• "This is what happens when you spout bullsh-- for two years straight. People find an alternative — even if it's just different bullsh--."
  • "CNN is sh-- but it's nowhere close to the outright bullsh-- and baseless propaganda Fox News spews."

"Old people learning to Google"

Image: Google Trends

CNN vs. Fox News search terms (200!-2018)

But what do the maps actually show? Created by SICResearch, they do show a huge evolution, but not of both cable news networks' audience size (i.e. Nielsen ratings). The dramatic shift is one in Google search trends. In other words, it shows how often people type in "CNN" or "Fox News" when surfing the web. And that does not necessarily reflect the relative popularity of both networks. As some commenters suggest:

  • "I can't remember the last time that I've searched for a news channel on Google. Is it really that difficult for people to type 'cnn.com'?"
  • "More than anything else, these maps show smart phone proliferation (among older people) more than anything else."
  • "This is a map of how old people and rural areas have learned to use Google in the last decade."
  • "This is basically a map of people who don't understand how the internet works, and it's no surprise that it leans conservative."

A visual image as strong as this map sequence looks designed to elicit a vehement response — and its lack of context offers viewers little new information to challenge their preconceptions. Like the news itself, cartography pretends to be objective, but always has an agenda of its own, even if just by the selection of its topics.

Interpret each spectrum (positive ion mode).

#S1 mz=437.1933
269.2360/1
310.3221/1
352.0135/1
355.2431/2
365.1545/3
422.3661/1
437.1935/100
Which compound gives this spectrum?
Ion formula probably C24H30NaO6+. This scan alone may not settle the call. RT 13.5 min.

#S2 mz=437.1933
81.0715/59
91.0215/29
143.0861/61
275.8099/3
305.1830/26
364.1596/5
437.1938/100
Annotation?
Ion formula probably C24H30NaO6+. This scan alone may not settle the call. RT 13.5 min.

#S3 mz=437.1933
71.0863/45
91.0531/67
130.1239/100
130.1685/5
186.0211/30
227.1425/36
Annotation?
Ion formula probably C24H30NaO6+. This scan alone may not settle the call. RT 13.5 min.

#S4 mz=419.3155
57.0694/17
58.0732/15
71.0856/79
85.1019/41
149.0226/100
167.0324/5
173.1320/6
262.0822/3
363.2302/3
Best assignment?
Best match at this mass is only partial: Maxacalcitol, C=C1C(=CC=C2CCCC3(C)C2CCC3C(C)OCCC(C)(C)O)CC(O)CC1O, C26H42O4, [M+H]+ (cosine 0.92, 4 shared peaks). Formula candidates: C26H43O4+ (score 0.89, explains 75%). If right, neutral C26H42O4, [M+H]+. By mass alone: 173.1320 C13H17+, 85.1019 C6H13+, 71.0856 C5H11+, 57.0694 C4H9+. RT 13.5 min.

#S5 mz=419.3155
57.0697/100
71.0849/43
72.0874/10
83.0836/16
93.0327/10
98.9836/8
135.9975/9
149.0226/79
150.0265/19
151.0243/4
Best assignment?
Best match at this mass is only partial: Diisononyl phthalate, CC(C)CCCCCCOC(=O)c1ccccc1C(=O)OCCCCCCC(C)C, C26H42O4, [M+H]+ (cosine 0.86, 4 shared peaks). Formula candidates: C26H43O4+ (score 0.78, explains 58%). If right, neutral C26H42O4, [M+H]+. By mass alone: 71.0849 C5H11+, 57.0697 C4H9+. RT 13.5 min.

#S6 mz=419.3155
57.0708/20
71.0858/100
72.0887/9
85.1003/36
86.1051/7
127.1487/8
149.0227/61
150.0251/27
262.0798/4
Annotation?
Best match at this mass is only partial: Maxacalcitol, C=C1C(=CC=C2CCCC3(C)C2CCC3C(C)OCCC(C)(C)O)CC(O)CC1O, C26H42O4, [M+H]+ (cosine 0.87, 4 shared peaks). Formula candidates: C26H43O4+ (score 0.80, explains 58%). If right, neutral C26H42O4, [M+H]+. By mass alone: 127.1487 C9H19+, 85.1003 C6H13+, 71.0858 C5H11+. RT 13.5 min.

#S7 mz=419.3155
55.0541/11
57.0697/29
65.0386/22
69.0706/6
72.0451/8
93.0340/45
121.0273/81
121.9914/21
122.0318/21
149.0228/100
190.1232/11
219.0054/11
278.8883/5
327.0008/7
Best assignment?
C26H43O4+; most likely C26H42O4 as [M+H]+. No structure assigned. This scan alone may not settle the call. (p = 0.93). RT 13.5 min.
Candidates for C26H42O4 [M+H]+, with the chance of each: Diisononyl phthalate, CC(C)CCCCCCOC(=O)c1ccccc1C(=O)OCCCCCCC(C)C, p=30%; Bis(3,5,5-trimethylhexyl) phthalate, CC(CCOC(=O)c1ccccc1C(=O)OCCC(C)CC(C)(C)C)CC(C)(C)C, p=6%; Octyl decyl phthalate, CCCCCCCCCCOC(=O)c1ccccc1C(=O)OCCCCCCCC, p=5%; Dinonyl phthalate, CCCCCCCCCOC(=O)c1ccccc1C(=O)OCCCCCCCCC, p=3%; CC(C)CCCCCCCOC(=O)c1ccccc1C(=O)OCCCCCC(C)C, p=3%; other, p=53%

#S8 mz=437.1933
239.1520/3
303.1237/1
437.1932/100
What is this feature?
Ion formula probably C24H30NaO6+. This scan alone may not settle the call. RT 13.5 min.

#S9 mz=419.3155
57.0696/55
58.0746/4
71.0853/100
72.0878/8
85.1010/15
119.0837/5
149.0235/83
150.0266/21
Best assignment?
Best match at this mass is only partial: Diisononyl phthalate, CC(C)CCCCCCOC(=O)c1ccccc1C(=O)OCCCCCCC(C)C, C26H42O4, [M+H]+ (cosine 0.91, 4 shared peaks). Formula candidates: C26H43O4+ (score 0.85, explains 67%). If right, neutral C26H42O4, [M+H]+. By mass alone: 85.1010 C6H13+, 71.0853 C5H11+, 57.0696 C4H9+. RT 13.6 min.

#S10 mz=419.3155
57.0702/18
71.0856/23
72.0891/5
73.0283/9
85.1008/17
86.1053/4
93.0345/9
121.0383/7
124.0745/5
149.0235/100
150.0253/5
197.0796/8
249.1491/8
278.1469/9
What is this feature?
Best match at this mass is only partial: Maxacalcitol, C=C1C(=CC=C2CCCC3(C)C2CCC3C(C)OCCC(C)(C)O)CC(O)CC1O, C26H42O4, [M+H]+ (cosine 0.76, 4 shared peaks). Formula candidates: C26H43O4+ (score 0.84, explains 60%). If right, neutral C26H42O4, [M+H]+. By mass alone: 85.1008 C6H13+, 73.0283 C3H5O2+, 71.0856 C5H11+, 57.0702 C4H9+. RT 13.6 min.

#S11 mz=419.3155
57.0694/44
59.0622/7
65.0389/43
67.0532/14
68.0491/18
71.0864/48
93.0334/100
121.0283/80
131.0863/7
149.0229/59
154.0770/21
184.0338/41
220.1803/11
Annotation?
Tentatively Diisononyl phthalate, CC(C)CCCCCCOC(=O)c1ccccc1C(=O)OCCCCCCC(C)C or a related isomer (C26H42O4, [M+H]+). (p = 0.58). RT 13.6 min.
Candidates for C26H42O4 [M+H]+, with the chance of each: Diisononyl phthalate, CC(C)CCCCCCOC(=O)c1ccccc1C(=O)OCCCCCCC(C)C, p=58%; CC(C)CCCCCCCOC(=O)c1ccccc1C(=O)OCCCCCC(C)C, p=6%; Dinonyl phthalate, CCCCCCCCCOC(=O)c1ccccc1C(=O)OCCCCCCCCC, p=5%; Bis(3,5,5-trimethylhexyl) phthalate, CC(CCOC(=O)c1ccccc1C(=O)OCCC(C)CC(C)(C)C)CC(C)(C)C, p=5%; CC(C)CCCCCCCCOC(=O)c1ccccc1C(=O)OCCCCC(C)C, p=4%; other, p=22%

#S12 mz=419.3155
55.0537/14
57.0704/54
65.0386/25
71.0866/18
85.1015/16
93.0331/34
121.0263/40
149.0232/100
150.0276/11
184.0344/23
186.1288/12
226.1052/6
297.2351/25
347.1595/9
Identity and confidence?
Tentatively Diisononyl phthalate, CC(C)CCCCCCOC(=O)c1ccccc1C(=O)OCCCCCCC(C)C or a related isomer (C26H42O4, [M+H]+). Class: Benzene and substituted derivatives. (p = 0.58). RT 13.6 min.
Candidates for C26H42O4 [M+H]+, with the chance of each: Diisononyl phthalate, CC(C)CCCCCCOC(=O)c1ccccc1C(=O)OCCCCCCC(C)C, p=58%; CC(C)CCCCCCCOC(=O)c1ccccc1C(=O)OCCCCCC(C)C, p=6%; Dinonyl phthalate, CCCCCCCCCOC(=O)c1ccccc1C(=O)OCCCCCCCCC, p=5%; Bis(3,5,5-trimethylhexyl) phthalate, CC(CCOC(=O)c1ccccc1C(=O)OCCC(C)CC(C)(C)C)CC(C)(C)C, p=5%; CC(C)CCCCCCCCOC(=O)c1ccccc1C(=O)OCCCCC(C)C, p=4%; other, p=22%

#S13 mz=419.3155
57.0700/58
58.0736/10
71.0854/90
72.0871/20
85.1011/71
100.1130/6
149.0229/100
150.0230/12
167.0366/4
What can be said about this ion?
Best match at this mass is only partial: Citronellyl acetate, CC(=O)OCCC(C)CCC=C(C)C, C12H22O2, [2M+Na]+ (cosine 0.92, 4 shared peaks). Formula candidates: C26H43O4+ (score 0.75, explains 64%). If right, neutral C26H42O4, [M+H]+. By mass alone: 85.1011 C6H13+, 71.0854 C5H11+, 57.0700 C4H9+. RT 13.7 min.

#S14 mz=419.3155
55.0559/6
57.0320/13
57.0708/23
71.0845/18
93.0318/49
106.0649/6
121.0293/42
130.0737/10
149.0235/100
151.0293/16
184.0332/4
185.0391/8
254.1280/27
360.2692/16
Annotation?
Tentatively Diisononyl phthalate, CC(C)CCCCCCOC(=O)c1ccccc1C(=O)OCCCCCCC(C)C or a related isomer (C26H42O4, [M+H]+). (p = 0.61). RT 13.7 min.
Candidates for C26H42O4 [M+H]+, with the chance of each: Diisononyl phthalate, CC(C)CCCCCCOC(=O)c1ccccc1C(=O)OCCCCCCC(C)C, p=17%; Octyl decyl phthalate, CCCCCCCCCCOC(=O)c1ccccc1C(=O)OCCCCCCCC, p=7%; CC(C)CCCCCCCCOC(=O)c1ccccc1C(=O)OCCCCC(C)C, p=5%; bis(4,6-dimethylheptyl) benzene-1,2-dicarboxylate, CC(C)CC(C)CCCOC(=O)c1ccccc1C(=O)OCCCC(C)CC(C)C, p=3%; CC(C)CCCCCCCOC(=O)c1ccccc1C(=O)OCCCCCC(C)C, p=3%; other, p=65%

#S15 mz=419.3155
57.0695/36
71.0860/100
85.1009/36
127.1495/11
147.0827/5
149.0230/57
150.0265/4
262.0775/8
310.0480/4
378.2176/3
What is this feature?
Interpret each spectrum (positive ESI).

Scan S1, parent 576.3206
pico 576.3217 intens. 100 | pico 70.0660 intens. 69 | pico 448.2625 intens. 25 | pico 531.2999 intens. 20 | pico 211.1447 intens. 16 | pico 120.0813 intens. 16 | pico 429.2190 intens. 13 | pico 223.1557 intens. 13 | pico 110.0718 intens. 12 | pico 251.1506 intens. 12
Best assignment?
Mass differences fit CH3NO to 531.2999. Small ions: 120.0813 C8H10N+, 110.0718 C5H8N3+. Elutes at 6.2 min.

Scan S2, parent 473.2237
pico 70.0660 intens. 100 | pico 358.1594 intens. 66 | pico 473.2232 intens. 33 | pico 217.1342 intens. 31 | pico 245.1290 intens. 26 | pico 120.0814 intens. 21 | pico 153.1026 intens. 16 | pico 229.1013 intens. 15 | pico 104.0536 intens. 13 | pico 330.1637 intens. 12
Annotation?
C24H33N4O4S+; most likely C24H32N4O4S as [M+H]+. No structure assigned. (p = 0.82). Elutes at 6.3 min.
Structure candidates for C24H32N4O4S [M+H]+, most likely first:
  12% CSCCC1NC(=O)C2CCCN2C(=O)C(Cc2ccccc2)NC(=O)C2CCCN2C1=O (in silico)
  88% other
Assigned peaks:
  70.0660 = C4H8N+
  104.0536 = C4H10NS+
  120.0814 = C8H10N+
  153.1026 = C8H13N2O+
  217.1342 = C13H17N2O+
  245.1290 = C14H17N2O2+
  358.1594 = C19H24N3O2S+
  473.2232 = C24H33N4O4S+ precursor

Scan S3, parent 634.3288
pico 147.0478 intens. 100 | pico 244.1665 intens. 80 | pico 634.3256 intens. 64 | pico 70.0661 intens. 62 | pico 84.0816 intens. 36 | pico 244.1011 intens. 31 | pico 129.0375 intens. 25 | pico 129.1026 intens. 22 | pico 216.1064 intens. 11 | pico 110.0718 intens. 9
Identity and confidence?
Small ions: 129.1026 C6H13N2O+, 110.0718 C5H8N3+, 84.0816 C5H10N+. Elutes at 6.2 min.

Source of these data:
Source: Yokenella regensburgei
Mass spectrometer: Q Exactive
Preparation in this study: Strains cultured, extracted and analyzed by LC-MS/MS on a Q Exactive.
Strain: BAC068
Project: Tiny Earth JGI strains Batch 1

The trick is not to despair of maps (or news) but to get a good sense of the parameters that are in play. And, as is often the case (with both maps and news), what's left out is at least as significant as what's actually shown.

One important point: while Fox News is the sole major purveyor of news and opinion with a conservative/right-wing slant, CNN has more competition in the center/left part of the spectrum, notably from MSNBC.

Another: the average age of cable news viewers — whether they watch CNN or Fox News — is in the mid-60s. As a result of a shift in generational habits, TV viewing is down across the board. Younger people are more comfortable with a "cafeteria" approach to their news menu, selecting alternative and online sources for their information.

It should also be noted, however, that Fox News, according to Harvard's Nieman Lab, dominates Facebook when it comes to engagement among news outlets.

CNN, Fox and MSNBC

Image: Google Trends

CNN vs. Fox (without the 'News'; may include searches for actual foxes). See MSNBC (in yellow) for comparison

For the record, here are the Nielsen ratings for average daily viewer total for the three main cable news networks, for 2018 (compared to 2017):

  • Fox News: 1,425,000 (-5%)
  • MSNBC: 994,000 (+12%)
  • CNN: 706,000 (-9%)

And according to this recent overview, the top 50 of the most popular websites in the U.S. includes cnn.com in 28th place, and foxnews.com in... 27th place.

The top 5, in descending order, consists of google.com, youtube.com, facebook.com, amazon.com and yahoo.com — the latter being the highest-placed website in the News and Media category.